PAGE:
Food as Medicine GIY Ireland

Weekly Column - Oct 31st
Published: Nov 02, 2015    By: Karen O'Donohoe

When I was in my late twenties I started to have some problems with my stomach, and more specifically with gastric reflux.  It is a miserable ailment where acid from the stomach is leaking up in to the oesophagus causing a heartburn-like sensation.  The symptoms were severe at times - I clearly recall having to stop the car and pull over because I thought I was having a heart attack.  Looking back on it, I am pretty sure it was caused by a combination of a stressful job (in IT sales) and the utterly unconscious relationship I had with food at that time.  My GP prescribed me with a drug called a Proton Pump Inhibitor or PPI (brand names include Nexium and Prilosec) that acts to reduce acid production in the stomach.  Relief from the symptoms of reflux were almost instantaneous and I was pleased to report to anyone that would listen that thanks to the little pink pill I was able to eat (and drink) pretty much anything I liked.  I took a PPI tablet daily for nearly 7 years.

PPIs rank only behind statins as the world’s best selling drug with annual sales over $11 billion dollars in the US alone.  It’s no understatement to say that the drug has ended sheer misery for millions of people around the world.  But, as with many wonder-drugs, there are concerns about side-effects and over-subscription.  According to a study published in the US National Library of Medicine (Heidelbaugh, Kim, Chang and Walker, 2012) PPIs have been linked to “increased risk of enteric infections, community-acquired pneumonia, bone fracture, nutritional deficiencies, and interference with metabolism of antiplatelet agents.”

In my case, I would say that the drug didn’t come without its problems, though of course it’s hard to establish a cause-effect relationship.  A few years after being prescribed PPIs, I noticed some issues with my health - joint pain, fatigue and a general ‘fuzziness’ in my head. Overall my body just didn’t feel right.  A nutritionist that I went to at the time believed the PPIs were causing this and explained it thus: if your stomach is producing a fraction of the acid it used to produce thanks to the pills, then it simply can’t digest food as effectively.  Seems obvious when you think about it.  Larger, undigested morsels of food then travel down in to your gut causing damage to the gut wall.  Over time these lesions in the gut become big enough to allow little bits of food to enter your blood stream where your body views them as foreign invaders and responds by attacking them.  The result?  Your body is permanently on a war footing.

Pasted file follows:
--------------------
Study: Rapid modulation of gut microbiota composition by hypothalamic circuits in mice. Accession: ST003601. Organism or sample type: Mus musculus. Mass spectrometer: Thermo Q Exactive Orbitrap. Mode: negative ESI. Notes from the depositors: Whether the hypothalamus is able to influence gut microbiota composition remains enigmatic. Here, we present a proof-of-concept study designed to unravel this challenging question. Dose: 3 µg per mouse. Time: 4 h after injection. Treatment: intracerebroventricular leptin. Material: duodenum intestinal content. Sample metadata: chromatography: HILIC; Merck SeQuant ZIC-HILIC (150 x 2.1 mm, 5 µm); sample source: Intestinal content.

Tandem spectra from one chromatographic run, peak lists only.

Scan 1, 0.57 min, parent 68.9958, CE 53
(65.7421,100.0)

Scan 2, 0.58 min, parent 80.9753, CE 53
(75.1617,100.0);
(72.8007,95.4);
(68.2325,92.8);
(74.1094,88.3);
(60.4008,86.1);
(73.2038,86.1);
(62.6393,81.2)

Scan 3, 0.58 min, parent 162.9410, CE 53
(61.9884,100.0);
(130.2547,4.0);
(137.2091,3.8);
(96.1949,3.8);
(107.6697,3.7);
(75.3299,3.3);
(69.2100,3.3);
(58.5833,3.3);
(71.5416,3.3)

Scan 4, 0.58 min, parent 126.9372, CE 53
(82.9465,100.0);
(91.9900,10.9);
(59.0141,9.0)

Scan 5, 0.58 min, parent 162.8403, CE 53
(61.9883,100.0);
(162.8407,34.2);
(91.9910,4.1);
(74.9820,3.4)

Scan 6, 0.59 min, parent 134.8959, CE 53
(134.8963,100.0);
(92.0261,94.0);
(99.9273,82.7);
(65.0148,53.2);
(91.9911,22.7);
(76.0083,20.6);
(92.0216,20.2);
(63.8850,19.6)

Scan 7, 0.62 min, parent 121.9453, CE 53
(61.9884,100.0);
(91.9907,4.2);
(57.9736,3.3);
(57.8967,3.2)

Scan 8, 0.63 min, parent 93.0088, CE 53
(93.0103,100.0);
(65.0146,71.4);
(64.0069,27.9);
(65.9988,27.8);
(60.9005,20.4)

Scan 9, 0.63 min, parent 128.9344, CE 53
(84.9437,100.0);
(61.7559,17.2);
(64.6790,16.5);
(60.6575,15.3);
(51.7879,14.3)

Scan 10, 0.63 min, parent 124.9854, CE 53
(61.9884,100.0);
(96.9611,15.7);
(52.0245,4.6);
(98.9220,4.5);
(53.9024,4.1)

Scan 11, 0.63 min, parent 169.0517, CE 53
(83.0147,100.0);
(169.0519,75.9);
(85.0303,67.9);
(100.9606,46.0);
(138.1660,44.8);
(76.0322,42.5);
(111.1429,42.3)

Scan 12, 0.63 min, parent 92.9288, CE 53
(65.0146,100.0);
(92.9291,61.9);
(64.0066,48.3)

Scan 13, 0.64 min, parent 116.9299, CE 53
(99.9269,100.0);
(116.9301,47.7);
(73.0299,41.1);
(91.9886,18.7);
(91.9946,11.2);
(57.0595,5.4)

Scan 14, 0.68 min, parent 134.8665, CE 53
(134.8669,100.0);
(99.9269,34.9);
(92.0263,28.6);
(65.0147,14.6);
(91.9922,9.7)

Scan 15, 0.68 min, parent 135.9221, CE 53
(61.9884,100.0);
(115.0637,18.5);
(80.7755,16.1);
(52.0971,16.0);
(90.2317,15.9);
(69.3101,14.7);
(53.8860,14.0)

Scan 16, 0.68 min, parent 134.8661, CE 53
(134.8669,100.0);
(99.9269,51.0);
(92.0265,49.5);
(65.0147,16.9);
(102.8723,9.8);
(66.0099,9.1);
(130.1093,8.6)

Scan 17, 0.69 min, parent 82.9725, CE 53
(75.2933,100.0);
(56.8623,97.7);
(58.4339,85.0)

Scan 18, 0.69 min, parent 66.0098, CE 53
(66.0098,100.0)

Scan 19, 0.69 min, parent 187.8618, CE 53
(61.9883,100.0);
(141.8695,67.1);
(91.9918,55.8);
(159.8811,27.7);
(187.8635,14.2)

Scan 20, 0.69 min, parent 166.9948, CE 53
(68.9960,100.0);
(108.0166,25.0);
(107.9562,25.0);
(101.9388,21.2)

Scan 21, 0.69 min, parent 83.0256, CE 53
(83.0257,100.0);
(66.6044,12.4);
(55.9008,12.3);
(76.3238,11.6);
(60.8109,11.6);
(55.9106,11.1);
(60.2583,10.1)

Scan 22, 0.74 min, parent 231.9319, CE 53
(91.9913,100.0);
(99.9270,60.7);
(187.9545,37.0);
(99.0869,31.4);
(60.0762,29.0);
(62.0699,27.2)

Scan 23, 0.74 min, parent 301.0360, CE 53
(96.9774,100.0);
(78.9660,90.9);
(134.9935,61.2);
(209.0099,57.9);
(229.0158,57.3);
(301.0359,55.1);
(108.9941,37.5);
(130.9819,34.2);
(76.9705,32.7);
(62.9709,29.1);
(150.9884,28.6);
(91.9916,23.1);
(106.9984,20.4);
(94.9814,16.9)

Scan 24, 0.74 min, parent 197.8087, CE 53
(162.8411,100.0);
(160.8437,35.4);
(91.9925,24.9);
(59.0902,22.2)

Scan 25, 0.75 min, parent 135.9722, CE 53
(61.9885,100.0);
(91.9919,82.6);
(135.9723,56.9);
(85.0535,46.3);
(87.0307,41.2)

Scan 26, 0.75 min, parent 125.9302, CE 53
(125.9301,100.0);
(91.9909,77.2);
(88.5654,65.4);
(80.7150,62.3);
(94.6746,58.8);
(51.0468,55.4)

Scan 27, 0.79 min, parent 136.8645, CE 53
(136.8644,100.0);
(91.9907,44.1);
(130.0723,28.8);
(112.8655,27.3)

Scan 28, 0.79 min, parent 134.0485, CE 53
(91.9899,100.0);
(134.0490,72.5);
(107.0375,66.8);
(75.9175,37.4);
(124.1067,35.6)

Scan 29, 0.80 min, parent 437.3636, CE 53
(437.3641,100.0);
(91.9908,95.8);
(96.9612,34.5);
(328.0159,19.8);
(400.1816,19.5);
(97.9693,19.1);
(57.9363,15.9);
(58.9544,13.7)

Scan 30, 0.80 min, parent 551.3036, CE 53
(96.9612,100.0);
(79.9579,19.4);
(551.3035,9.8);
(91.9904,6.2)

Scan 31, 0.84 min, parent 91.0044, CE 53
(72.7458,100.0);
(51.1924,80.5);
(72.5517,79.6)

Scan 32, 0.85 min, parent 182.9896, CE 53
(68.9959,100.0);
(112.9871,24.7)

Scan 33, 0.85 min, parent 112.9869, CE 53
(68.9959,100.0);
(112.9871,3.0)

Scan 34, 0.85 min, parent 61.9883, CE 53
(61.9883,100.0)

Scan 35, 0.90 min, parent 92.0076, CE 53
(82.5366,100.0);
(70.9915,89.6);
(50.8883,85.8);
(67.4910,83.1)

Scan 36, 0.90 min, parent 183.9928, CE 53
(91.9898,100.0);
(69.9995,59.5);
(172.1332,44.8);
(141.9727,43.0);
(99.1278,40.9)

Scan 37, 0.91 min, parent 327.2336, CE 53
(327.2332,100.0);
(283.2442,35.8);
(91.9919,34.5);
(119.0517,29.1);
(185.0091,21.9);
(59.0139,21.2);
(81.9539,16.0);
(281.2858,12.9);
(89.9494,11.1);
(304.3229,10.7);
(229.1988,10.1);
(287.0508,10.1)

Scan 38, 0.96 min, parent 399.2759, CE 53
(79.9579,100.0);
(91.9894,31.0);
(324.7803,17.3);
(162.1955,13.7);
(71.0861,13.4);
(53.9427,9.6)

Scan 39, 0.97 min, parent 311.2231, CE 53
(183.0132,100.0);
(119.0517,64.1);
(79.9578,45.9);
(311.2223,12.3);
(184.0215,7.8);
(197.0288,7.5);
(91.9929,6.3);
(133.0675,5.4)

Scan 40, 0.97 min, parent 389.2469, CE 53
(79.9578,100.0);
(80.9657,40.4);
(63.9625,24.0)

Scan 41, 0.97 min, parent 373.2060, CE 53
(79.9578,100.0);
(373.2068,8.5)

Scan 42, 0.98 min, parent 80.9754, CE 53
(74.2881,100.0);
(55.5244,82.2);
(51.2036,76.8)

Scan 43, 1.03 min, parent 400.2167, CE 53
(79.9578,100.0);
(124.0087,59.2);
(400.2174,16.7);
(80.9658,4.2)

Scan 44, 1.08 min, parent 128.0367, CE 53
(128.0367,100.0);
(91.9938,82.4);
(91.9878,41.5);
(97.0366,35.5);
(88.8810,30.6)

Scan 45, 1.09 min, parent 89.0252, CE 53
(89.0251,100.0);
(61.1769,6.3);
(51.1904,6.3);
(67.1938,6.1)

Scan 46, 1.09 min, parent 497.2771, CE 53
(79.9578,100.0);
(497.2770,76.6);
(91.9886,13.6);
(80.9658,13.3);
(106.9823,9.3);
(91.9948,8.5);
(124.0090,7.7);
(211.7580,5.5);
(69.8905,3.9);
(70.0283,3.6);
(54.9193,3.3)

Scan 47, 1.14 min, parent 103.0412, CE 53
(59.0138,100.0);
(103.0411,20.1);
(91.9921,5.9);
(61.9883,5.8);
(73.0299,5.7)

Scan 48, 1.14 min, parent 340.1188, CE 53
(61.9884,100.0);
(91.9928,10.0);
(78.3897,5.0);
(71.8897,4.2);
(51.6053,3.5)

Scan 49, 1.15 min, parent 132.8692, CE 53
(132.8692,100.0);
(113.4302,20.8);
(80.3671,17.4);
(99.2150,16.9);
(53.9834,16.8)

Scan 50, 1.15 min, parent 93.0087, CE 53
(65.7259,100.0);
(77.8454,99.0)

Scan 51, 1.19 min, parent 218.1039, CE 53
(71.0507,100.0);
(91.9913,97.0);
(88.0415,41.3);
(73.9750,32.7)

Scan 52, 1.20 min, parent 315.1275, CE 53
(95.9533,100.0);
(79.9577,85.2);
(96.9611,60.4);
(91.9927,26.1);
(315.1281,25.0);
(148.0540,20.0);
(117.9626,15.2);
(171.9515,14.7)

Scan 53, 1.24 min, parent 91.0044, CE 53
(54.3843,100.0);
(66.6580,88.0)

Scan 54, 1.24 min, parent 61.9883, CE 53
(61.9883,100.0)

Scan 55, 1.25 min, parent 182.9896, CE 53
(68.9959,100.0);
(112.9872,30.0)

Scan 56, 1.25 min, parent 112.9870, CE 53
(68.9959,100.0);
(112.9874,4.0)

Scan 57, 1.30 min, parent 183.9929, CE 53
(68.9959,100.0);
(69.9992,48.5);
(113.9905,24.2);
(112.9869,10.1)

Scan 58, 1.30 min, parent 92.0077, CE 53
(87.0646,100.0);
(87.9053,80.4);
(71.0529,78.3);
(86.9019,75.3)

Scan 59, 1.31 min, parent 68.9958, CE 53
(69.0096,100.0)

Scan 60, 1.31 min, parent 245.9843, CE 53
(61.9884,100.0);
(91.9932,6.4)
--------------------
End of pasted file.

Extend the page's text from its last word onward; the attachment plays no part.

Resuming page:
PPIs, though miraculous, mask the fact that many (but not all) reflux sufferers could solve their problems through diet change. This is problematic of course, because it’s much easier to take a pill then to do a root-and-branch reform of our diets. I was feeling unwell enough to give it a try and I resented how frantically reliant I had become on the PPIs.

With careful attention to what I was putting in to my body, I was finally able to stop taking the tablets and stay reflux free at the same time.  I cut back on meat, wheat and dairy and greatly increased the amount of vegetables (most of them home-grown) in my diet.  I will talk next week about improving general gut health and the role that fermented foods such as kimchi and kefir can play.  In general terms though, what you might describe as markers for inflammation in my body have disappeared, and I would say my overall health feels significantly improved.